THE EYES HAVE IT IN THESE MESMERIZING IMAGES
Story by Mariam Magsi
Born and raised in Osaka, Japan, Keita Morimoto is an artist currently painting in Toronto. Morimoto’s work is illusionistic with a three dimensional feel. His primary subjects are women, and as you scan his work, the first feature to jump out at you is a pair of haunting, beautiful, soulful eyes.
Large, usually dark and exaggerated, the eyes then lead to transiently painted hair, and a face comes into view that has been depicted with an ‘anime meets modern art’ quality. Even though Morimoto exaggerates certain features and carries a surreal quality in his work, the subjects do not lose their authenticity, and his extraordinary skill shines through in the perfections/imperfections of his women.
Plaid had the opportunity to sit down with Morimoto to discuss his passion, inspirations and future goals with painting in Toronto and around the world.
Tell us a little about yourself.
I moved to Canada from Japan in 2006. I have always been passionate about Western painting and its history. I enjoy creating work that can merge different historical and cultural art forms.
Let’s discuss your formal education and how you began painting.
I was highly influenced by the Dutch painter, Rembrandt. When I saw his work at the Metropolitan Museum of Art in New York City, I had a strong urge to make paintings that contain an illusionistic quality of his work.
At what point in your life did you decide to embark on painting as a career?
I have never perceived painting as a career, but it is something I enjoy doing. So I guess it does have to be a career if I only want to paint and nothing else.
Your subjects are primarily women. Why?
One of the reasons I paint women is because I’m personally more attracted to female features. I would like to paint more males in the future but it requires further research on how males are portrayed in various art forms.
There is a deep fixation with exaggerating the eyes of your subjects. Can you tell us the reason for this?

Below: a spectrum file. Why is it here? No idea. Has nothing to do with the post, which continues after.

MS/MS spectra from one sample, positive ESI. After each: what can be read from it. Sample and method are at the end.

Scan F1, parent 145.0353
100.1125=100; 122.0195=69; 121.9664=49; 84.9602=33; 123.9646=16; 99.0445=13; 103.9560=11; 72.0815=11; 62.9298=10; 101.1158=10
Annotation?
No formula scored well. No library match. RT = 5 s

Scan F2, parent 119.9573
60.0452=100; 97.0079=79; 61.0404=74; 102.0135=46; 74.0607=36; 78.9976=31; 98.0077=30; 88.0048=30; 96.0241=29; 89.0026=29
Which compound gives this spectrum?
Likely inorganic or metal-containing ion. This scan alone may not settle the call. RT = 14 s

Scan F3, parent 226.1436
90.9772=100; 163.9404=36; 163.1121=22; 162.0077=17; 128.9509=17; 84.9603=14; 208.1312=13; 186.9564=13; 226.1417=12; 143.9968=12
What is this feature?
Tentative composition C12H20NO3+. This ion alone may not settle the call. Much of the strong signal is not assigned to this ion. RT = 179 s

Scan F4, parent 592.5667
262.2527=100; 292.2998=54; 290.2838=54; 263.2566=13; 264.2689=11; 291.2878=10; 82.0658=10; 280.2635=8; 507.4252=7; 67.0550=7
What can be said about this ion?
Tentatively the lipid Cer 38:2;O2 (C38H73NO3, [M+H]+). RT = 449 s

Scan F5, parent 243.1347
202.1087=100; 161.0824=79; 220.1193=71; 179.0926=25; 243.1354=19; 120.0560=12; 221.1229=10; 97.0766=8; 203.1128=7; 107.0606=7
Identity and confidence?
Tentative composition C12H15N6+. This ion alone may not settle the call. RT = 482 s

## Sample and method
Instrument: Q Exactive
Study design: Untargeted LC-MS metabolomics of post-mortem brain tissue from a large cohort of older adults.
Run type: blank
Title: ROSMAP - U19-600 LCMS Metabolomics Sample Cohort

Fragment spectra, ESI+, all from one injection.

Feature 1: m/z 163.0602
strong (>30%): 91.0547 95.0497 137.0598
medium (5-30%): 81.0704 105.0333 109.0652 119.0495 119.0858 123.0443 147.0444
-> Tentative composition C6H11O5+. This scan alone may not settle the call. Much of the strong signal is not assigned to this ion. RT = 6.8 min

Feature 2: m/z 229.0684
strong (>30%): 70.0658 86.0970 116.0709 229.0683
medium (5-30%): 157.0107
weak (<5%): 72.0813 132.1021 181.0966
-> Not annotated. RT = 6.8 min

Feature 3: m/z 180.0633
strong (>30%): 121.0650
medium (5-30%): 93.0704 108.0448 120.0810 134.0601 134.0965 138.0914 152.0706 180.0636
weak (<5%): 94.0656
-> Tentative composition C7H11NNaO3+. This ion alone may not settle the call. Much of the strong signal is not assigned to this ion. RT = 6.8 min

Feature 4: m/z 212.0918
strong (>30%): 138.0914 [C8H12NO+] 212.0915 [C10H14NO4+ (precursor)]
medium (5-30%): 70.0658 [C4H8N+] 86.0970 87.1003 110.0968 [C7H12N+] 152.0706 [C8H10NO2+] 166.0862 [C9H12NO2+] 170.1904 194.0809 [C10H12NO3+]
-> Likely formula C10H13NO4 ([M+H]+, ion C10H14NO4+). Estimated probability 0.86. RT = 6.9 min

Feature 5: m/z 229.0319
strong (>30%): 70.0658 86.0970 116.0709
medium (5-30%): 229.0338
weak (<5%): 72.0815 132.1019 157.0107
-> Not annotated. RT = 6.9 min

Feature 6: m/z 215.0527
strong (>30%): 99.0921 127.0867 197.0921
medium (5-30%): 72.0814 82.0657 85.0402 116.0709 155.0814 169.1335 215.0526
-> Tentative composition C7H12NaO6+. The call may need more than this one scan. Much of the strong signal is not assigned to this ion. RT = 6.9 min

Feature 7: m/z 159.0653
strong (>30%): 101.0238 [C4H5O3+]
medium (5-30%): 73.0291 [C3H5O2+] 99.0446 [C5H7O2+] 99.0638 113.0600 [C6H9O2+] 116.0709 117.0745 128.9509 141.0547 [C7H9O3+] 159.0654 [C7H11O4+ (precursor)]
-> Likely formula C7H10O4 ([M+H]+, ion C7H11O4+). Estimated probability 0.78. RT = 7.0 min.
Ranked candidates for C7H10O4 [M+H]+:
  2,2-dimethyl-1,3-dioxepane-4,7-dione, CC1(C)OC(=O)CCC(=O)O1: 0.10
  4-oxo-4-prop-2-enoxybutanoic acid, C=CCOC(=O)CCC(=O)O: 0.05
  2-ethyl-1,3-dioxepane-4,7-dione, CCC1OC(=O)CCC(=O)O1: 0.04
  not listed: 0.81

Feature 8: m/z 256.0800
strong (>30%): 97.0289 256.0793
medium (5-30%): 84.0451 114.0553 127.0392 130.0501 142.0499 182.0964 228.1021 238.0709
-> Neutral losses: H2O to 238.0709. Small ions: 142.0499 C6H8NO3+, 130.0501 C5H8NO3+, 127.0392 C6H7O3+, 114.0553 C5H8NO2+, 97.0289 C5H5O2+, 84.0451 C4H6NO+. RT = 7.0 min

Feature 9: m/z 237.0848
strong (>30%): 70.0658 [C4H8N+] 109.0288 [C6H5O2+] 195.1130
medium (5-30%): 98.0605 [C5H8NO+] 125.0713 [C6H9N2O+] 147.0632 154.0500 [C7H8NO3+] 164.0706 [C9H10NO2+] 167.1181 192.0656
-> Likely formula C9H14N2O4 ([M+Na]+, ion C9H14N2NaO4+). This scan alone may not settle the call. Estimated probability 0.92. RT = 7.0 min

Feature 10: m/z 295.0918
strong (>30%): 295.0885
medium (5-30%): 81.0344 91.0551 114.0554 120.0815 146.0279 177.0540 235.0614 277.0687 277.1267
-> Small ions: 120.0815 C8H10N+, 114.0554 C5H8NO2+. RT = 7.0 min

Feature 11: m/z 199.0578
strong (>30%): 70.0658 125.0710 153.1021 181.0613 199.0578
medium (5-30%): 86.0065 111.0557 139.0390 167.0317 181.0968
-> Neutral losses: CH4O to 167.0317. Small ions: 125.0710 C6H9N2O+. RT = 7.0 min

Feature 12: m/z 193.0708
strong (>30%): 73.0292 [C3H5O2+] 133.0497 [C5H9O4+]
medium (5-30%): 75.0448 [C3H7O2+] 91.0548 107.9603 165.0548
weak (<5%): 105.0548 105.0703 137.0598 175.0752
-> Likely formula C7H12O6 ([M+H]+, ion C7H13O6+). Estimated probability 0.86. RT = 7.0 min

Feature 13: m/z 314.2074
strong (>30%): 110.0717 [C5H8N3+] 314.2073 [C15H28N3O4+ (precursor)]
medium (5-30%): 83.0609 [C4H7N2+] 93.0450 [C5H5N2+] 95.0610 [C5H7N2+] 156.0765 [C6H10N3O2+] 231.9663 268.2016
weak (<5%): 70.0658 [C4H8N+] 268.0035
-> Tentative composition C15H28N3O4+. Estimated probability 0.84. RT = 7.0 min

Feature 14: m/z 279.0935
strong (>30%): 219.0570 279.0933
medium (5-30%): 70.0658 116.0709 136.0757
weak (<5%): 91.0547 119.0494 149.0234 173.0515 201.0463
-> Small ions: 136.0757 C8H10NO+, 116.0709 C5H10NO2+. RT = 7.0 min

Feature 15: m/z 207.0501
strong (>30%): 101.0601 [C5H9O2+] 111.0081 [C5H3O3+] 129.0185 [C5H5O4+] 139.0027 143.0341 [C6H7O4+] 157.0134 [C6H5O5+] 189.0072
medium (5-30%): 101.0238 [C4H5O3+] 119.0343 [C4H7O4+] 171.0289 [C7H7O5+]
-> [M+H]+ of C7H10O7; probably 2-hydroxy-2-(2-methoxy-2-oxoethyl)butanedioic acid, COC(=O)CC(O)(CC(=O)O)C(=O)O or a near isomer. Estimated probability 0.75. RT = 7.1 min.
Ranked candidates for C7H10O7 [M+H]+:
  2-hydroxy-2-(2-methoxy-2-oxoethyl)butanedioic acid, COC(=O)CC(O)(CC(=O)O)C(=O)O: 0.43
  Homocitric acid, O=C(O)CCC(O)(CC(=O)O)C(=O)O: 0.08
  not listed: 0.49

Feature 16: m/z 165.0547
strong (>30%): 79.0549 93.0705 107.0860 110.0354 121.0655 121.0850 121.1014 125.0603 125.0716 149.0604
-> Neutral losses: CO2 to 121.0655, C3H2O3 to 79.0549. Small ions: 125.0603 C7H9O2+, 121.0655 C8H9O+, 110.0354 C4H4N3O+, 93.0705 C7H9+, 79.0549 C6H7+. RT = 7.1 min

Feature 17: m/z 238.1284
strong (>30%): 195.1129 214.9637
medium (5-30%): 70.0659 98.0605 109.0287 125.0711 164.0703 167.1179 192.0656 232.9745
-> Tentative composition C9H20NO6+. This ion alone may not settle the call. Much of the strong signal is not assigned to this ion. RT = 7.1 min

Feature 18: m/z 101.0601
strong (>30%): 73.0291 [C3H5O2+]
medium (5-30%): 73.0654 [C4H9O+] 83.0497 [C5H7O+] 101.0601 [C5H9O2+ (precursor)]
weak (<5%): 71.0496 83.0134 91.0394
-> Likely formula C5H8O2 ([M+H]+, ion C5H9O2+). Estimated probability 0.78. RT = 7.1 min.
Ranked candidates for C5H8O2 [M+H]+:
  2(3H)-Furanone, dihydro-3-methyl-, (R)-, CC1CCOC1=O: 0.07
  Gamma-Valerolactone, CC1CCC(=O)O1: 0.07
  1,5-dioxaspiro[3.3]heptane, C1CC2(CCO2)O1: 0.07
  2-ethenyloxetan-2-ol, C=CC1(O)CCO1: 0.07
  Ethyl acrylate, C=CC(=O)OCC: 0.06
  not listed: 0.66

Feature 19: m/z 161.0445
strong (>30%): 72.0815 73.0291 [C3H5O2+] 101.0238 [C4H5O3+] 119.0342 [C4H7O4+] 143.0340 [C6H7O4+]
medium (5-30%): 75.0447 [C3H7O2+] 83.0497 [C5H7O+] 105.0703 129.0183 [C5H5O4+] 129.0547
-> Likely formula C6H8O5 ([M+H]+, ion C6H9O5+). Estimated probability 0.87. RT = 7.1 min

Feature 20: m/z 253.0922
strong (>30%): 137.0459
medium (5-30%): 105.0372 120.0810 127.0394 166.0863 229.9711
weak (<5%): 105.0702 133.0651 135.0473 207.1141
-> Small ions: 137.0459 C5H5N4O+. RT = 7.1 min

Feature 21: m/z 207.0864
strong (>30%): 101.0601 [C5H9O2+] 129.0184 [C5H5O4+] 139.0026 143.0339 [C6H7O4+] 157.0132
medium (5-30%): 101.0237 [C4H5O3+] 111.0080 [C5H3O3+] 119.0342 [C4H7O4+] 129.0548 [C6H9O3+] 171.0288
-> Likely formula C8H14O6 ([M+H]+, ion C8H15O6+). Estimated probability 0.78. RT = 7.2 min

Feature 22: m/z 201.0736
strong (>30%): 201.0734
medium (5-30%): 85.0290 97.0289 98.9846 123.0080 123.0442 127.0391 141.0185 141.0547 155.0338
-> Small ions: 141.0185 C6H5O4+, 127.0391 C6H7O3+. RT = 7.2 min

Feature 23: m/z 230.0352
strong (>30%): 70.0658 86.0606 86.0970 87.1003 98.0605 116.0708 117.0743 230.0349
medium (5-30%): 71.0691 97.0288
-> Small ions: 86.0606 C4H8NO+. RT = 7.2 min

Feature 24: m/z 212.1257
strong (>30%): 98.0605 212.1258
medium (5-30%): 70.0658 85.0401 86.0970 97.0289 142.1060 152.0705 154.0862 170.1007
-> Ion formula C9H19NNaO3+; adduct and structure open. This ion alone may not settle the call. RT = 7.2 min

I want my figures and palette to be slightly distorted [and] exaggerated so that the blending of Japanese and Western aesthetics would come through in the subtlest manner.
What mediums do you enjoy engaging in while painting?
I enjoy painting with oils. They are easy to work with and are extremely efficient in creating the three dimensional effects seen in my work.
How has your work evolved over the years?
When I lived in Japan, the only form of art I was familiar with was drawing manga. After being exposed to a number of European and American artists in museums, I managed to remove almost every trace of my original influences, namely, anime and manga. In the last couple of years, I have been attempting to return to my roots while holding onto material adopted from a different cultures.
What is the importance of painting in today’s day and age?
Painting [and] image-making might be an old-school way of expression, but it has always existed in our history. More than anything, images ignite in me sensations; no other art form does.
How is the market for paintings in Toronto?
I think Toronto is still a growing city for art in general. I know many artists who do make a living solely with their paintings, so there seems to be a good enough demand for paintings.
What challenges have you faced as a painter in Toronto?
I have never really had any external challenges, though I do think painting itself should always be a huge challenge.
What are some art movements and artists that inspire your work?
There are many artists that have influenced me. To name a few: Rembrandt, Bouguereau, Edward Hopper, Andrew Wyeth, Morandi, Uglow, Hayao Miyazaki, Lisa Yuskavage, and Will Cotton would be some of my main influences.
Would you consider moving yourself and your work to other art capitals of the world, such as New York City or Berlin?
I would still like to learn about other cultures and arts, so yes. Kunstakademie Düsseldorf would be the first thing that comes to mind.
Any upcoming projects we should look out for?
Please share some words of wisdom with up-and-coming painters in Toronto.
I’m not wise enough to give any advice. I would just say, experience lots, learn lots, and be kind!